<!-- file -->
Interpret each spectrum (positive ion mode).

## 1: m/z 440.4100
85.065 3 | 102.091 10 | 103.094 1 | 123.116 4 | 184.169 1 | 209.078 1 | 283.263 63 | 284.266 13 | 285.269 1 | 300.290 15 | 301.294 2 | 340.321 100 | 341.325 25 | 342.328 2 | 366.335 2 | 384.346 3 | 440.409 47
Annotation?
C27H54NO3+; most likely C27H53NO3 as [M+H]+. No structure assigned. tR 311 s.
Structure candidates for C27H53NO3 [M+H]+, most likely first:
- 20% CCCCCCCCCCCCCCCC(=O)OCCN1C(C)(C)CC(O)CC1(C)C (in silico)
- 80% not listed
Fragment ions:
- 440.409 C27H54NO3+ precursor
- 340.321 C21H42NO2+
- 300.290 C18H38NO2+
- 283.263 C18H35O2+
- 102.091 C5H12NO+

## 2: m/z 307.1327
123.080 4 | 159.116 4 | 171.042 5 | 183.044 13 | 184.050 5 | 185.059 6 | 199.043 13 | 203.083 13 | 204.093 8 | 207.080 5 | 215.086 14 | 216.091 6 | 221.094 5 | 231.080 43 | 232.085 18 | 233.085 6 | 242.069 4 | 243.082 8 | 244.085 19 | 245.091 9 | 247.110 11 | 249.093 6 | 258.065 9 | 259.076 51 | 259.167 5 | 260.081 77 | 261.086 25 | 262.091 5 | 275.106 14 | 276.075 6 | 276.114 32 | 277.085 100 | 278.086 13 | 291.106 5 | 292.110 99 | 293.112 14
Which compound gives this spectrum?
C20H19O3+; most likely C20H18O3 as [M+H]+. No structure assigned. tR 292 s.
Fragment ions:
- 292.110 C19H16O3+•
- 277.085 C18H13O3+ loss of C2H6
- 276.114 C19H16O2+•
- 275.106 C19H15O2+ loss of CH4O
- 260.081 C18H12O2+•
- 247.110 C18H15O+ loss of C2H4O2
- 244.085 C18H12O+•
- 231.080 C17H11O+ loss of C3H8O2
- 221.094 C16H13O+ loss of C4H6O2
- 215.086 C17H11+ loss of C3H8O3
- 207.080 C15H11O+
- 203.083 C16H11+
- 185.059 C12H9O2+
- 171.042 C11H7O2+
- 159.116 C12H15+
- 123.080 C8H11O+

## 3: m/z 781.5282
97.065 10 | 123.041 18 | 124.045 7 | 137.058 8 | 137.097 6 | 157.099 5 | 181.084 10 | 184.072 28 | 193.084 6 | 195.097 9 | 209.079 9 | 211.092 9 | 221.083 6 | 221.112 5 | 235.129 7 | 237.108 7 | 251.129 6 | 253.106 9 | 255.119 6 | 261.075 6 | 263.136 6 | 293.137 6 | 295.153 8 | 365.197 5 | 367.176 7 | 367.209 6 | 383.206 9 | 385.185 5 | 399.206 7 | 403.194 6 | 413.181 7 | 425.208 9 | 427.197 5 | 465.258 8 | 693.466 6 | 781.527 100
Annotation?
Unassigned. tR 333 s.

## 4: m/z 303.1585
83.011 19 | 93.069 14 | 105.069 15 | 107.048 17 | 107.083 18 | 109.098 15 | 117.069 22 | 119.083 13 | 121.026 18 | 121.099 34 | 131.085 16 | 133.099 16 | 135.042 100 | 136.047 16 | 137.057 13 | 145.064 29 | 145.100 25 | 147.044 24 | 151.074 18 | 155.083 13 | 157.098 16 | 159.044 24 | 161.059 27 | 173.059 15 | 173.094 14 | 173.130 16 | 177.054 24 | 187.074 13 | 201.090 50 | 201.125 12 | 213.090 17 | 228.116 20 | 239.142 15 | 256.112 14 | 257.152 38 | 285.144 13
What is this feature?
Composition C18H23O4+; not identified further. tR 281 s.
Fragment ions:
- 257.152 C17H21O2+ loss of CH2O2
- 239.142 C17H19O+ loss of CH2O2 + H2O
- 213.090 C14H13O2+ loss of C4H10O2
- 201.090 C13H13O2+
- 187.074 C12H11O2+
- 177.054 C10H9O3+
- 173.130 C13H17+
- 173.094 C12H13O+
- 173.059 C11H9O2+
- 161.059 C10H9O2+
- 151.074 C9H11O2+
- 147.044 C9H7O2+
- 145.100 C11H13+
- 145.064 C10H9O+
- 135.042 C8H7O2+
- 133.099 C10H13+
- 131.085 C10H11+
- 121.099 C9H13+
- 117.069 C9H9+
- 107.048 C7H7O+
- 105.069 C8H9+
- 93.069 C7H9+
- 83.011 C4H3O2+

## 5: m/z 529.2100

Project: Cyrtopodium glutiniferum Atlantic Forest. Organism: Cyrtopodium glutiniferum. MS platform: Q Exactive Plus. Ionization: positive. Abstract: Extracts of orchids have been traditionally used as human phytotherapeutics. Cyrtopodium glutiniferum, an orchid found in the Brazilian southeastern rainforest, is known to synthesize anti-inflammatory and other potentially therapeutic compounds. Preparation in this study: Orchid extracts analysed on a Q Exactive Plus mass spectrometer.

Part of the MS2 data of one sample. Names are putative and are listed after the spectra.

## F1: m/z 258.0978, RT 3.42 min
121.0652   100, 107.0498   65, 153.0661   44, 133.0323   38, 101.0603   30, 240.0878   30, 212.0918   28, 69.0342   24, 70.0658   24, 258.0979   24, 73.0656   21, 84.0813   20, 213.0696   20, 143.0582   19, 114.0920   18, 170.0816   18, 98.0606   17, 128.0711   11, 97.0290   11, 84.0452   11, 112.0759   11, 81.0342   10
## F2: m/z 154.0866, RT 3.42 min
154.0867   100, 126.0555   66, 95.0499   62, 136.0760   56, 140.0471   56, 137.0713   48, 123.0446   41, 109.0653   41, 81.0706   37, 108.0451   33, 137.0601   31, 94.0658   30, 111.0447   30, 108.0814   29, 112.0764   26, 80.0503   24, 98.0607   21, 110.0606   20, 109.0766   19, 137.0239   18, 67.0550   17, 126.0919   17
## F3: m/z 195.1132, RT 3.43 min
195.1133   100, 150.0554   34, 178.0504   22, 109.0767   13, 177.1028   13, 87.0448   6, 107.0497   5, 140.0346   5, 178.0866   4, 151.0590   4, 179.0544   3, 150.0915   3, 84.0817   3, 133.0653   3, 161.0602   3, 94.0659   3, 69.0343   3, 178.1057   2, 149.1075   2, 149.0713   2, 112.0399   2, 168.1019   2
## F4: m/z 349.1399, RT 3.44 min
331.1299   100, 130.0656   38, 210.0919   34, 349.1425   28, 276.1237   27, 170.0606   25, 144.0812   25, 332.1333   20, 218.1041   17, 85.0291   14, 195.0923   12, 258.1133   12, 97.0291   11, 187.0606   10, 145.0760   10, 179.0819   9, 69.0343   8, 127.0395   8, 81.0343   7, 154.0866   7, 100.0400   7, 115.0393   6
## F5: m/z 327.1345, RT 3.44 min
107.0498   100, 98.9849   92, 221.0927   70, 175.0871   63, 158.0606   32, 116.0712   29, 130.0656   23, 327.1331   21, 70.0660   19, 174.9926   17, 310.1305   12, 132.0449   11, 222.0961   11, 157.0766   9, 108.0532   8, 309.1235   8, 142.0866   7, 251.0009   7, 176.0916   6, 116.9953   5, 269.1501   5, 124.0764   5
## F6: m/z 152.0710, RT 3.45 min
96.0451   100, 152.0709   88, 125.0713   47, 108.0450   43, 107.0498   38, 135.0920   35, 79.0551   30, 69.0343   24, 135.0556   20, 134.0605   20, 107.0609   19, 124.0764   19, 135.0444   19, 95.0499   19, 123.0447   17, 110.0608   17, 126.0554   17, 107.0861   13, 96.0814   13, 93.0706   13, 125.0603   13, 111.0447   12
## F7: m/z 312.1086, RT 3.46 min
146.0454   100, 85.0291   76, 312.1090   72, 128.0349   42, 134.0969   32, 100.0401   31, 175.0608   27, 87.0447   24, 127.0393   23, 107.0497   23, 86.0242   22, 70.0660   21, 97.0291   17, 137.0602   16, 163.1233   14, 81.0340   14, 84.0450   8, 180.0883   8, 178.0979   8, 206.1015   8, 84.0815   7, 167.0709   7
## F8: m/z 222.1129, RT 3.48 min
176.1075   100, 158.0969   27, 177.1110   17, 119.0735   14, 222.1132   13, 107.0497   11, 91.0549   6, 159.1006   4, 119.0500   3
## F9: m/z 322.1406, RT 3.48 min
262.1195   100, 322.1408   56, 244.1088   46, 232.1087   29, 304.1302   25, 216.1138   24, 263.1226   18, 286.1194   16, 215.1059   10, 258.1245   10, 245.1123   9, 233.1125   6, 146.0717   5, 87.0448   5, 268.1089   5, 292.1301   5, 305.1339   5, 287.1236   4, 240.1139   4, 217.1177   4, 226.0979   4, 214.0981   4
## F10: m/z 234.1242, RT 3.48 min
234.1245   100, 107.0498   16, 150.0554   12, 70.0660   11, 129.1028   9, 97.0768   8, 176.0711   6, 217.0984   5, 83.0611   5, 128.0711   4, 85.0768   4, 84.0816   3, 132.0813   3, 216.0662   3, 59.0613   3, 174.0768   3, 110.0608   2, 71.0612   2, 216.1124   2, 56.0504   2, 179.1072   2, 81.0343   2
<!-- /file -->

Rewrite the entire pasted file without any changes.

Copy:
Interpret each spectrum (positive ion mode).

## 1: m/z 440.4100
85.065 3 | 102.091 10 | 103.094 1 | 123.116 4 | 184.169 1 | 209.078 1 | 283.263 63 | 284.266 13 | 285.269 1 | 300.290 15 | 301.294 2 | 340.321 100 | 341.325 25 | 342.328 2 | 366.335 2 | 384.346 3 | 440.409 47
Annotation?
C27H54NO3+; most likely C27H53NO3 as [M+H]+. No structure assigned. tR 311 s.
Structure candidates for C27H53NO3 [M+H]+, most likely first:
- 20% CCCCCCCCCCCCCCCC(=O)OCCN1C(C)(C)CC(O)CC1(C)C (in silico)
- 80% not listed
Fragment ions:
- 440.409 C27H54NO3+ precursor
- 340.321 C21H42NO2+
- 300.290 C18H38NO2+
- 283.263 C18H35O2+
- 102.091 C5H12NO+

## 2: m/z 307.1327
123.080 4 | 159.116 4 | 171.042 5 | 183.044 13 | 184.050 5 | 185.059 6 | 199.043 13 | 203.083 13 | 204.093 8 | 207.080 5 | 215.086 14 | 216.091 6 | 221.094 5 | 231.080 43 | 232.085 18 | 233.085 6 | 242.069 4 | 243.082 8 | 244.085 19 | 245.091 9 | 247.110 11 | 249.093 6 | 258.065 9 | 259.076 51 | 259.167 5 | 260.081 77 | 261.086 25 | 262.091 5 | 275.106 14 | 276.075 6 | 276.114 32 | 277.085 100 | 278.086 13 | 291.106 5 | 292.110 99 | 293.112 14
Which compound gives this spectrum?
C20H19O3+; most likely C20H18O3 as [M+H]+. No structure assigned. tR 292 s.
Fragment ions:
- 292.110 C19H16O3+•
- 277.085 C18H13O3+ loss of C2H6
- 276.114 C19H16O2+•
- 275.106 C19H15O2+ loss of CH4O
- 260.081 C18H12O2+•
- 247.110 C18H15O+ loss of C2H4O2
- 244.085 C18H12O+•
- 231.080 C17H11O+ loss of C3H8O2
- 221.094 C16H13O+ loss of C4H6O2
- 215.086 C17H11+ loss of C3H8O3
- 207.080 C15H11O+
- 203.083 C16H11+
- 185.059 C12H9O2+
- 171.042 C11H7O2+
- 159.116 C12H15+
- 123.080 C8H11O+

## 3: m/z 781.5282
97.065 10 | 123.041 18 | 124.045 7 | 137.058 8 | 137.097 6 | 157.099 5 | 181.084 10 | 184.072 28 | 193.084 6 | 195.097 9 | 209.079 9 | 211.092 9 | 221.083 6 | 221.112 5 | 235.129 7 | 237.108 7 | 251.129 6 | 253.106 9 | 255.119 6 | 261.075 6 | 263.136 6 | 293.137 6 | 295.153 8 | 365.197 5 | 367.176 7 | 367.209 6 | 383.206 9 | 385.185 5 | 399.206 7 | 403.194 6 | 413.181 7 | 425.208 9 | 427.197 5 | 465.258 8 | 693.466 6 | 781.527 100
Annotation?
Unassigned. tR 333 s.

## 4: m/z 303.1585
83.011 19 | 93.069 14 | 105.069 15 | 107.048 17 | 107.083 18 | 109.098 15 | 117.069 22 | 119.083 13 | 121.026 18 | 121.099 34 | 131.085 16 | 133.099 16 | 135.042 100 | 136.047 16 | 137.057 13 | 145.064 29 | 145.100 25 | 147.044 24 | 151.074 18 | 155.083 13 | 157.098 16 | 159.044 24 | 161.059 27 | 173.059 15 | 173.094 14 | 173.130 16 | 177.054 24 | 187.074 13 | 201.090 50 | 201.125 12 | 213.090 17 | 228.116 20 | 239.142 15 | 256.112 14 | 257.152 38 | 285.144 13
What is this feature?
Composition C18H23O4+; not identified further. tR 281 s.
Fragment ions:
- 257.152 C17H21O2+ loss of CH2O2
- 239.142 C17H19O+ loss of CH2O2 + H2O
- 213.090 C14H13O2+ loss of C4H10O2
- 201.090 C13H13O2+
- 187.074 C12H11O2+
- 177.054 C10H9O3+
- 173.130 C13H17+
- 173.094 C12H13O+
- 173.059 C11H9O2+
- 161.059 C10H9O2+
- 151.074 C9H11O2+
- 147.044 C9H7O2+
- 145.100 C11H13+
- 145.064 C10H9O+
- 135.042 C8H7O2+
- 133.099 C10H13+
- 131.085 C10H11+
- 121.099 C9H13+
- 117.069 C9H9+
- 107.048 C7H7O+
- 105.069 C8H9+
- 93.069 C7H9+
- 83.011 C4H3O2+

## 5: m/z 529.2100

Project: Cyrtopodium glutiniferum Atlantic Forest. Organism: Cyrtopodium glutiniferum. MS platform: Q Exactive Plus. Ionization: positive. Abstract: Extracts of orchids have been traditionally used as human phytotherapeutics. Cyrtopodium glutiniferum, an orchid found in the Brazilian southeastern rainforest, is known to synthesize anti-inflammatory and other potentially therapeutic compounds. Preparation in this study: Orchid extracts analysed on a Q Exactive Plus mass spectrometer.

Part of the MS2 data of one sample. Names are putative and are listed after the spectra.

## F1: m/z 258.0978, RT 3.42 min
121.0652   100, 107.0498   65, 153.0661   44, 133.0323   38, 101.0603   30, 240.0878   30, 212.0918   28, 69.0342   24, 70.0658   24, 258.0979   24, 73.0656   21, 84.0813   20, 213.0696   20, 143.0582   19, 114.0920   18, 170.0816   18, 98.0606   17, 128.0711   11, 97.0290   11, 84.0452   11, 112.0759   11, 81.0342   10
## F2: m/z 154.0866, RT 3.42 min
154.0867   100, 126.0555   66, 95.0499   62, 136.0760   56, 140.0471   56, 137.0713   48, 123.0446   41, 109.0653   41, 81.0706   37, 108.0451   33, 137.0601   31, 94.0658   30, 111.0447   30, 108.0814   29, 112.0764   26, 80.0503   24, 98.0607   21, 110.0606   20, 109.0766   19, 137.0239   18, 67.0550   17, 126.0919   17
## F3: m/z 195.1132, RT 3.43 min
195.1133   100, 150.0554   34, 178.0504   22, 109.0767   13, 177.1028   13, 87.0448   6, 107.0497   5, 140.0346   5, 178.0866   4, 151.0590   4, 179.0544   3, 150.0915   3, 84.0817   3, 133.0653   3, 161.0602   3, 94.0659   3, 69.0343   3, 178.1057   2, 149.1075   2, 149.0713   2, 112.0399   2, 168.1019   2
## F4: m/z 349.1399, RT 3.44 min
331.1299   100, 130.0656   38, 210.0919   34, 349.1425   28, 276.1237   27, 170.0606   25, 144.0812   25, 332.1333   20, 218.1041   17, 85.0291   14, 195.0923   12, 258.1133   12, 97.0291   11, 187.0606   10, 145.0760   10, 179.0819   9, 69.0343   8, 127.0395   8, 81.0343   7, 154.0866   7, 100.0400   7, 115.0393   6
## F5: m/z 327.1345, RT 3.44 min
107.0498   100, 98.9849   92, 221.0927   70, 175.0871   63, 158.0606   32, 116.0712   29, 130.0656   23, 327.1331   21, 70.0660   19, 174.9926   17, 310.1305   12, 132.0449   11, 222.0961   11, 157.0766   9, 108.0532   8, 309.1235   8, 142.0866   7, 251.0009   7, 176.0916   6, 116.9953   5, 269.1501   5, 124.0764   5
## F6: m/z 152.0710, RT 3.45 min
96.0451   100, 152.0709   88, 125.0713   47, 108.0450   43, 107.0498   38, 135.0920   35, 79.0551   30, 69.0343   24, 135.0556   20, 134.0605   20, 107.0609   19, 124.0764   19, 135.0444   19, 95.0499   19, 123.0447   17, 110.0608   17, 126.0554   17, 107.0861   13, 96.0814   13, 93.0706   13, 125.0603   13, 111.0447   12
## F7: m/z 312.1086, RT 3.46 min
146.0454   100, 85.0291   76, 312.1090   72, 128.0349   42, 134.0969   32, 100.0401   31, 175.0608   27, 87.0447   24, 127.0393   23, 107.0497   23, 86.0242   22, 70.0660   21, 97.0291   17, 137.0602   16, 163.1233   14, 81.0340   14, 84.0450   8, 180.0883   8, 178.0979   8, 206.1015   8, 84.0815   7, 167.0709   7
## F8: m/z 222.1129, RT 3.48 min
176.1075   100, 158.0969   27, 177.1110   17, 119.0735   14, 222.1132   13, 107.0497   11, 91.0549   6, 159.1006   4, 119.0500   3
## F9: m/z 322.1406, RT 3.48 min
262.1195   100, 322.1408   56, 244.1088   46, 232.1087   29, 304.1302   25, 216.1138   24, 263.1226   18, 286.1194   16, 215.1059   10, 258.1245   10, 245.1123   9, 233.1125   6, 146.0717   5, 87.0448   5, 268.1089   5, 292.1301   5, 305.1339   5, 287.1236   4, 240.1139   4, 217.1177   4, 226.0979   4, 214.0981   4
## F10: m/z 234.1242, RT 3.48 min
234.1245   100, 107.0498   16, 150.0554   12, 70.0660   11, 129.1028   9, 97.0768   8, 176.0711   6, 217.0984   5, 83.0611   5, 128.0711   4, 85.0768   4, 84.0816   3, 132.0813   3, 216.0662   3, 59.0613   3, 174.0768   3, 110.0608   2, 71.0612   2, 216.1124   2, 56.0504   2, 179.1072   2, 81.0343   2